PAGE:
Enrol in a pet first aid program. We hold these periodically throughout the year and they are open to the general public. You can also contact Dog First Aid Australia to find their next first aid class. If you have a pup, a good question to ask about the puppy school you are thinking of attending is, “do you hold a first aid session?” At DDCB this is a vital part of our puppy school and I believe it should be part of all programs.


We also need to look after our wildlife so now is the time to pop water dishes out for them, leave in the shade and pop some around your local community area that you can keep an eye on. If you see wildlife in distress and you can help, take them to your closest vet – they have a duty of care to take in wildlife. If you cannot assist and you are concerned you can ring the RSPCA Animal Ambulance 1300 852 188 or Wildcare who have a 24hr hotline 55272 444.

What can I say to someone without them abusing me?

Based on the above, the first question I get asked as the owner of Doggy Day Care Brisbane is what can we do about it?

I have a few tips but I want to start by saying YOU have a duty of care to all animals and sometimes we need to advocate not just for our own fur kids but for others, remember they are the voiceless, we need to be their voice. No matter how uncomfortable it can be.

So here some tips:

  • Physically bend down and put the back of your hand on the ground. Do this in front of the person with the dog. It can be a visual reminder to them, and it is obvious the message you are conveying. You could add,  “I think this ground is too hot for your fur kids paws, what do you think?”
  • Politely approach them and suggest they test the ground. I suggest this especially at the markets when people are waiting in line. It’s not because they don’t care, they are just wearing shoes and don’t realise the bitumen is boiling!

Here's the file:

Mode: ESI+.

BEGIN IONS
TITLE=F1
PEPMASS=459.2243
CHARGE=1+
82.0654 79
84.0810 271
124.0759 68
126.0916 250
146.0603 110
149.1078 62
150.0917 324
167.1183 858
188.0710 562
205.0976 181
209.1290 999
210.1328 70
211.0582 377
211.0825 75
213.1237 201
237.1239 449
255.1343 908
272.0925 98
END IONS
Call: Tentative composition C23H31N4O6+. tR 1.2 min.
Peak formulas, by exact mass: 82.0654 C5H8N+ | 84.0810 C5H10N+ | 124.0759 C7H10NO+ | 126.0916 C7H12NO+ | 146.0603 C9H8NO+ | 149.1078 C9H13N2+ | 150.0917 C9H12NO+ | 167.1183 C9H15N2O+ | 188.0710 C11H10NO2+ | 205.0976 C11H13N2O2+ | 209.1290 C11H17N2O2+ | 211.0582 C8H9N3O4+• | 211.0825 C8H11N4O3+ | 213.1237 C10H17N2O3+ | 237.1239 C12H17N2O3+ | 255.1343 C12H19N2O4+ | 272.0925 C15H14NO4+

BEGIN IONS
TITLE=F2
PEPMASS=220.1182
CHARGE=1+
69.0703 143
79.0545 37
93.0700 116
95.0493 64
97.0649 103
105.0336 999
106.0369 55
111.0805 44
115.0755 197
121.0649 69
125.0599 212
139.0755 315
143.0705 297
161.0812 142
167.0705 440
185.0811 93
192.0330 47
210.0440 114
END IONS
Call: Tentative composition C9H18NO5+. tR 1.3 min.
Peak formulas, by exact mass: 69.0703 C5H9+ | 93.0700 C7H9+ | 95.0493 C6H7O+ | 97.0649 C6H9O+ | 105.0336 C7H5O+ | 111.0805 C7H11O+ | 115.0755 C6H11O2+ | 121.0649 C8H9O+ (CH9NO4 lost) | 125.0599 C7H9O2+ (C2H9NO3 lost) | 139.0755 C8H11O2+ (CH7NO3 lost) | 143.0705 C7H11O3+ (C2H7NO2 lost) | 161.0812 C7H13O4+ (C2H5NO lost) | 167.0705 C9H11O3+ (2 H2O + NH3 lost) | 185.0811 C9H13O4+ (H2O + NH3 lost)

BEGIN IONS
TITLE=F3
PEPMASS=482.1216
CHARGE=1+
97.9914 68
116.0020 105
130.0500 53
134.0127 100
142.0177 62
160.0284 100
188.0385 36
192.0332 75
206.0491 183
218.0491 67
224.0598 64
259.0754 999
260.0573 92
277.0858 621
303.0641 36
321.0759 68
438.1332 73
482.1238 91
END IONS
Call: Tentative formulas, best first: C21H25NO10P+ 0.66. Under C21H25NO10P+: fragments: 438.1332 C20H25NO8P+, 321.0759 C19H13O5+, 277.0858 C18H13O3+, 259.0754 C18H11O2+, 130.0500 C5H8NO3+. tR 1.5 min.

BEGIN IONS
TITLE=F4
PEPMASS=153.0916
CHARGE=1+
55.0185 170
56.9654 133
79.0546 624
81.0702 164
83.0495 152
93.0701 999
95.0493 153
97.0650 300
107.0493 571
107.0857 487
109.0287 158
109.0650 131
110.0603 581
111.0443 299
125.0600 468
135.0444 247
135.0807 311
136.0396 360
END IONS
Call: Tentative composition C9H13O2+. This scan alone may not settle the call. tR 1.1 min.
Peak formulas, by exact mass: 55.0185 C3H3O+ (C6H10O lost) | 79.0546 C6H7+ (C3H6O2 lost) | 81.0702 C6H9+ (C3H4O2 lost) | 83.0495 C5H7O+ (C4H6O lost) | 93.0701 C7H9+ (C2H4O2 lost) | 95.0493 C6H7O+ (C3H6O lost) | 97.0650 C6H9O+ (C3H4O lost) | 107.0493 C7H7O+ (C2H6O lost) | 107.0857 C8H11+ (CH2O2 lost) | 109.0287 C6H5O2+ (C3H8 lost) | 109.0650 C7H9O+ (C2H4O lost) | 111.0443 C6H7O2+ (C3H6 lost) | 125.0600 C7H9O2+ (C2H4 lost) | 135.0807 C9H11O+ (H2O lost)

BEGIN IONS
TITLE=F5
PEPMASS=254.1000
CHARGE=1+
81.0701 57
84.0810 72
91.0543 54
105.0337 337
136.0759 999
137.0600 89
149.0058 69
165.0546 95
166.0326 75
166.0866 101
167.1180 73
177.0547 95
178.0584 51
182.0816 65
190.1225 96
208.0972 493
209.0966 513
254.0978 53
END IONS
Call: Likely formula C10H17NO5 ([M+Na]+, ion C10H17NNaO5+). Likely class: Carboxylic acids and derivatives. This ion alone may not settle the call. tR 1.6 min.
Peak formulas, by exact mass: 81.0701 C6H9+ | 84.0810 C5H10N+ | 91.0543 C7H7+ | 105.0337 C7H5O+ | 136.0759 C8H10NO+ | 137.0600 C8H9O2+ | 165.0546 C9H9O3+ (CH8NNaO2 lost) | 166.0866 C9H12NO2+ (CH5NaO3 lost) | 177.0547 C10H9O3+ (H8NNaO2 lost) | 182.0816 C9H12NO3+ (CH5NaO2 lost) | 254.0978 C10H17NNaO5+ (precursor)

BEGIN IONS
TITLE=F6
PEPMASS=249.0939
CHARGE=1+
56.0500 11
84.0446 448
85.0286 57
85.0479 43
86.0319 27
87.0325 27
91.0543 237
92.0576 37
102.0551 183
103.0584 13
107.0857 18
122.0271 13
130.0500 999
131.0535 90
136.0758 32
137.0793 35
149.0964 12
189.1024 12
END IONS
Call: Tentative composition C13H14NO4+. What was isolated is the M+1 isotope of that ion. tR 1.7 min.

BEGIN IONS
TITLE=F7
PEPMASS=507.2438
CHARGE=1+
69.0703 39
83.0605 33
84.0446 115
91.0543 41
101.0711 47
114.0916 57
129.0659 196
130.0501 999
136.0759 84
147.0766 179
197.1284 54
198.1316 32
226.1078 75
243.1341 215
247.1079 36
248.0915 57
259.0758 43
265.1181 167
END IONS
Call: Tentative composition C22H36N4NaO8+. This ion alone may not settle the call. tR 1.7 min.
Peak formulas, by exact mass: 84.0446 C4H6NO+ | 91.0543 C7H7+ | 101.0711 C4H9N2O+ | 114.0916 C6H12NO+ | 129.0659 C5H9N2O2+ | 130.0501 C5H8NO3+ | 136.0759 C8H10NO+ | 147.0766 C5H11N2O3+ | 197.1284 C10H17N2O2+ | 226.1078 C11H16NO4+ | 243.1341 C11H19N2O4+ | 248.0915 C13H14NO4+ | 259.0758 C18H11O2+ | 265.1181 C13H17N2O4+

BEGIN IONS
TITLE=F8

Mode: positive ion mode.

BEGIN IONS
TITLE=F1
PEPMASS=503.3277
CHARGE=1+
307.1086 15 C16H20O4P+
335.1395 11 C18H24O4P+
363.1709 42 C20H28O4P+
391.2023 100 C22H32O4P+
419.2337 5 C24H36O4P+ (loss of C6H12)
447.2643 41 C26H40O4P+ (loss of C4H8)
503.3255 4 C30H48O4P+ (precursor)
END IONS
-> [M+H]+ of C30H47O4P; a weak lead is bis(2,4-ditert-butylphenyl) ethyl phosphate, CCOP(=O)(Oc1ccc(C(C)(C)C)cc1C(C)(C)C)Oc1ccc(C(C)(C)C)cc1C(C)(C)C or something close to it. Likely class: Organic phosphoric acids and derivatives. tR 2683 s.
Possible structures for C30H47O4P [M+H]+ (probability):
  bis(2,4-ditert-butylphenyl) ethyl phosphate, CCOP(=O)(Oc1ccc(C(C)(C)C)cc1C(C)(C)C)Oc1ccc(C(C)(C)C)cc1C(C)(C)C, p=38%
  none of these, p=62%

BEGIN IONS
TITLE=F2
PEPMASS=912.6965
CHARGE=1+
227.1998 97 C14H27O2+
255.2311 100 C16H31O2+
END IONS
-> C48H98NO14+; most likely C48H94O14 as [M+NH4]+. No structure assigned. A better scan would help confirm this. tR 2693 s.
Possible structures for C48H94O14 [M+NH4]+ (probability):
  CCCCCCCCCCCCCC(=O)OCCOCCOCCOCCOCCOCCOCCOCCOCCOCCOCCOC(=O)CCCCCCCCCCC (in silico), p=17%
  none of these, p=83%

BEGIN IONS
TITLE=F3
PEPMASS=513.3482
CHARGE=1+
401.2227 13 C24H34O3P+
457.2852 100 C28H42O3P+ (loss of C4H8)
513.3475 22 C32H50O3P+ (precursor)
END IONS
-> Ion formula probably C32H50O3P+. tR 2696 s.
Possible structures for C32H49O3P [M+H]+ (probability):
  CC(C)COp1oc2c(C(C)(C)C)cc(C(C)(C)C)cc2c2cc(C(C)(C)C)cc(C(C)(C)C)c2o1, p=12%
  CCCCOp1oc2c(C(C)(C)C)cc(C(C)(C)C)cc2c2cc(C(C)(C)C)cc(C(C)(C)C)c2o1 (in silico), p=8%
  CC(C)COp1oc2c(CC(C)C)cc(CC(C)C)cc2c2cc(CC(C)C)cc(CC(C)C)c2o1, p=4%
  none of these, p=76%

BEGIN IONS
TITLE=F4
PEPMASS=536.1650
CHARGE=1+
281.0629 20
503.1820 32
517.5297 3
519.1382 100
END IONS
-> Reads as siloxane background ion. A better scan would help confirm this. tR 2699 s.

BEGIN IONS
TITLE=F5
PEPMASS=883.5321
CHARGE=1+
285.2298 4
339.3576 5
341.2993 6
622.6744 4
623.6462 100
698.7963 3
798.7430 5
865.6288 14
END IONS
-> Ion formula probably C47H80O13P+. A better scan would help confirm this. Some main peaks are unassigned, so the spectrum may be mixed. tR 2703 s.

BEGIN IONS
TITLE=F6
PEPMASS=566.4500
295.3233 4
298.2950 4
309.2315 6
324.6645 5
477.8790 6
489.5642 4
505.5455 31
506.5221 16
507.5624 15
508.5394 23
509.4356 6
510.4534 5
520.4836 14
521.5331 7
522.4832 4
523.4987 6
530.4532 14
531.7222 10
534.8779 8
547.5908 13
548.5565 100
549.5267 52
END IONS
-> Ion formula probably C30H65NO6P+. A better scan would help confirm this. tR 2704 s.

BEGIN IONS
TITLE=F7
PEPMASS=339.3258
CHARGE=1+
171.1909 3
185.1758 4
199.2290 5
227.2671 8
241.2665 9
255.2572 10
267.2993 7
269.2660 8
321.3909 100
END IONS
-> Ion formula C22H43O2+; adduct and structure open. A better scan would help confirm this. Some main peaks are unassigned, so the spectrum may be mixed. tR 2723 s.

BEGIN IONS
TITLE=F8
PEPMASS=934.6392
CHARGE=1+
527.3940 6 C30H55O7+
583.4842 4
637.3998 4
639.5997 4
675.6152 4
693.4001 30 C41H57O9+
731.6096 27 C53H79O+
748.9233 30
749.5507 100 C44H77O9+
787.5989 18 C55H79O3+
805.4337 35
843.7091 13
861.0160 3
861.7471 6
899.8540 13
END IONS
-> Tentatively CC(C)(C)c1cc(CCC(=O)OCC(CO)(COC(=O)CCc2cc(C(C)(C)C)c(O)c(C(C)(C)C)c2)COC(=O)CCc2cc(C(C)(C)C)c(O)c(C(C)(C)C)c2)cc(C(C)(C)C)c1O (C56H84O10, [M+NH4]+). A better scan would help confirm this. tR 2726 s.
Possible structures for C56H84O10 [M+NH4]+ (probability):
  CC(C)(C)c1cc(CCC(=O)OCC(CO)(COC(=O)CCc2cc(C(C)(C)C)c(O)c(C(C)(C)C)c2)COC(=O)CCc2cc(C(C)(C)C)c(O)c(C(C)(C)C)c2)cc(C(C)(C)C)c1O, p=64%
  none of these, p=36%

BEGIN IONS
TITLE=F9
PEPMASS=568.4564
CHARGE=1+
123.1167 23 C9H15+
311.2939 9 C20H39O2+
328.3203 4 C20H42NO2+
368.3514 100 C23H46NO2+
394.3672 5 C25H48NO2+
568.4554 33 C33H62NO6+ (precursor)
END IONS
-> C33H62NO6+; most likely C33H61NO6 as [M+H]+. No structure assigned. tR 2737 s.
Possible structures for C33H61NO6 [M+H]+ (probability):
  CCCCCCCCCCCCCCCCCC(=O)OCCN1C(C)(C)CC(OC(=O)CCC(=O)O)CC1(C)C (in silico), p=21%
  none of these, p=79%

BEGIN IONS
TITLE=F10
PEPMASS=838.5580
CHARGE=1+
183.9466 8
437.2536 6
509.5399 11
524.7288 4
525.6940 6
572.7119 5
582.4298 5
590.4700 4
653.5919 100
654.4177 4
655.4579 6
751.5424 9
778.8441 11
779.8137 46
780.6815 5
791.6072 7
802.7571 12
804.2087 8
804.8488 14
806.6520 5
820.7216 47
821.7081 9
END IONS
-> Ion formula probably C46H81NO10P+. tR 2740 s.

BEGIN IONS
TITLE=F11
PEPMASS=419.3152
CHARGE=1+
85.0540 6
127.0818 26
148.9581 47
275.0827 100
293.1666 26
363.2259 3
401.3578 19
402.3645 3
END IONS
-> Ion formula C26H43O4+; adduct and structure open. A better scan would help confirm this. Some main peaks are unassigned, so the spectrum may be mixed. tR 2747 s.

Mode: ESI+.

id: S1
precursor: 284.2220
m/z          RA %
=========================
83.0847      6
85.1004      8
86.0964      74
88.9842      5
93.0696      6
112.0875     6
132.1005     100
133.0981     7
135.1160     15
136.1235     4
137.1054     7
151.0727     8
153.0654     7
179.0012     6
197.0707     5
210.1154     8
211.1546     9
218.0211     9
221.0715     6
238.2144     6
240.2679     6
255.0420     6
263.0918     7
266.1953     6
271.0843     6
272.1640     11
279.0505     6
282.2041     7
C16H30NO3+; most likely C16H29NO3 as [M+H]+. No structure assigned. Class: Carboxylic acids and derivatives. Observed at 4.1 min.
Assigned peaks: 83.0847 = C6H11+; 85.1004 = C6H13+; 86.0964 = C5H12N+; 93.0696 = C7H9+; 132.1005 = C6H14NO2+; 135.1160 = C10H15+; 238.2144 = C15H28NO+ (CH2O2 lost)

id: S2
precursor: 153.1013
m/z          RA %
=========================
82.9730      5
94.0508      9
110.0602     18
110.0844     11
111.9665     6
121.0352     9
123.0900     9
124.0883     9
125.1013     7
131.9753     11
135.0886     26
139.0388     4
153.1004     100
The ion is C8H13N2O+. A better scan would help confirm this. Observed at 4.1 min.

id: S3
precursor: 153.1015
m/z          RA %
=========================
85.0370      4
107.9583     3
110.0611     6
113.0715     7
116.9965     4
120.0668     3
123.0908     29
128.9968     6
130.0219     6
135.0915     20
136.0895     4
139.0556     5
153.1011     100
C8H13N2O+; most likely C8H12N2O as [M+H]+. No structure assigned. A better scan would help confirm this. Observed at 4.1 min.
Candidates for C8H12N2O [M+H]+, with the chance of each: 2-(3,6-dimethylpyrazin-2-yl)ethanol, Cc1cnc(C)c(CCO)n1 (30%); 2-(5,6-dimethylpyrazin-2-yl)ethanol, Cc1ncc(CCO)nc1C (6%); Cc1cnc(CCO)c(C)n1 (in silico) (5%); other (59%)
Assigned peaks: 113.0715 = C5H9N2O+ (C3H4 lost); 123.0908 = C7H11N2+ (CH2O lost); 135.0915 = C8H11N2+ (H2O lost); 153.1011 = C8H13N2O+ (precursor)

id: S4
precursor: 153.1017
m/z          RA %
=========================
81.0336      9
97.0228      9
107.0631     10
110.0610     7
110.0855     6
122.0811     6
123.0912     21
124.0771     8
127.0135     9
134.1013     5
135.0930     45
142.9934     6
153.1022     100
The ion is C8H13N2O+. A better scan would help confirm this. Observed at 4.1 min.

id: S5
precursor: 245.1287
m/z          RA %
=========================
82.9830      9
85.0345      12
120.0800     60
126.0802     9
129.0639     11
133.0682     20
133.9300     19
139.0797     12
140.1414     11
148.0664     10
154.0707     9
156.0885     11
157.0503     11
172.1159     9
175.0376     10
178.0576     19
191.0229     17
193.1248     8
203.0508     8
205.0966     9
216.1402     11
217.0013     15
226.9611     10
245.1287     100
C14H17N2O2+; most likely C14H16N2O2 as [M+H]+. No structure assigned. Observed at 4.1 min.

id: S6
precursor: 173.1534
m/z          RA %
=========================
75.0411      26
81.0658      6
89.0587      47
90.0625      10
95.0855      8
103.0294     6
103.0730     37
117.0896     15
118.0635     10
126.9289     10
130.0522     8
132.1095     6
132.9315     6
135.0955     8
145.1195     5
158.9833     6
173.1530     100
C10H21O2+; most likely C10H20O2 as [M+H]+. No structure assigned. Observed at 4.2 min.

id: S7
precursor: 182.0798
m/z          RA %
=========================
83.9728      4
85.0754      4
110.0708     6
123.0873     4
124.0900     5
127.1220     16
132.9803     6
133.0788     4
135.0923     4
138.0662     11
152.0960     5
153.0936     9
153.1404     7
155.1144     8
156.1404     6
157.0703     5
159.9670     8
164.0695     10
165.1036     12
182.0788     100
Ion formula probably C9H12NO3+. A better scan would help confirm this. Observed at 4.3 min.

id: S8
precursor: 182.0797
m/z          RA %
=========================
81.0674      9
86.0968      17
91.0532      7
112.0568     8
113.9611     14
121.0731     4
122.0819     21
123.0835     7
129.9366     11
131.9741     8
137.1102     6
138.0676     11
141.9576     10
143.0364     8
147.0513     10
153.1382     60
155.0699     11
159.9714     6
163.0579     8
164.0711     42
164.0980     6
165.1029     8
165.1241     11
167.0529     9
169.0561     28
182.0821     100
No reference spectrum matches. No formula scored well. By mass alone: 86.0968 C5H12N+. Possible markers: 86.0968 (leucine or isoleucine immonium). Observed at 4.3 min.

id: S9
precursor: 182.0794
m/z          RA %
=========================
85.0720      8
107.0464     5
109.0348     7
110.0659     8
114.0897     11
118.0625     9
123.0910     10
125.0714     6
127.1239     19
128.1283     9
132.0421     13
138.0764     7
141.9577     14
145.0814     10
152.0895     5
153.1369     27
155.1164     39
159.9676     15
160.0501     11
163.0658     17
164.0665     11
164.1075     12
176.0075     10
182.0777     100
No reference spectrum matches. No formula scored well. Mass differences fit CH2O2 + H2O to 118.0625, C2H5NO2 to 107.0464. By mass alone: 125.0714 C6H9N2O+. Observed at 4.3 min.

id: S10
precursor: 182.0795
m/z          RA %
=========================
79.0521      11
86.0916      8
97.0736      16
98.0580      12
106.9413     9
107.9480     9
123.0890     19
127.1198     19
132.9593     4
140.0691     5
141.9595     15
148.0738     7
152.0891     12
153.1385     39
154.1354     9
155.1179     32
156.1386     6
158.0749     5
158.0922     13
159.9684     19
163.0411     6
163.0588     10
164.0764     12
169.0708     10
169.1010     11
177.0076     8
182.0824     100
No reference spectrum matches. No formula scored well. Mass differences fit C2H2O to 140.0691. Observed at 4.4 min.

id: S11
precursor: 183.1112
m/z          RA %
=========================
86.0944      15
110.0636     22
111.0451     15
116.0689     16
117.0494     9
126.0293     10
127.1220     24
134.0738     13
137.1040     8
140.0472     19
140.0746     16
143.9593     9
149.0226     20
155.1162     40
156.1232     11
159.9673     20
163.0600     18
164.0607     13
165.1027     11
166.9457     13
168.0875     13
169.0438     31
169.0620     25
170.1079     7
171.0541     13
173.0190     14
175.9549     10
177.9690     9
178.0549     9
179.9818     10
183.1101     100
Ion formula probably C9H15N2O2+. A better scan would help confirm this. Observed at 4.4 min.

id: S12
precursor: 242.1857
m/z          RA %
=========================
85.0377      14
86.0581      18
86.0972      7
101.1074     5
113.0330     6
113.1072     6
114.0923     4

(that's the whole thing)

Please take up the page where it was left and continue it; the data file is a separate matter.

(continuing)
• Approach others the person may be with if you are uncomfortable talking directly to them and suggest they say something to their friend/partner/family member.
  • Advise the community. You will see me commenting on lots of local forums about this issue and it’s a great way to bring awareness to dog carers.
  • If you are a business, print an info sheet and put it in your window, this is a great education tool and during last year’s bushfires lots of people took action to help wildlife from seeing information in their local shops.
  • Report them, if you think there is evidence of abuse or neglect ring the RSPCA and lodge a complaint (this is vitally important if you see a dog in a car). You can also ring the Police if there is a dog in a car. Remember to get registration of the car, description, and breed if you can of the fur kid, description of the owner if you know, time and any other important information.

As a community we can always do better so use this information above. Copy it, make flyers, print it, google information sheets, and get the word out.

Summer and the heat put animals in danger. Let’s make sure, this summer, we know how to protect them.


Cover image: Shutterstock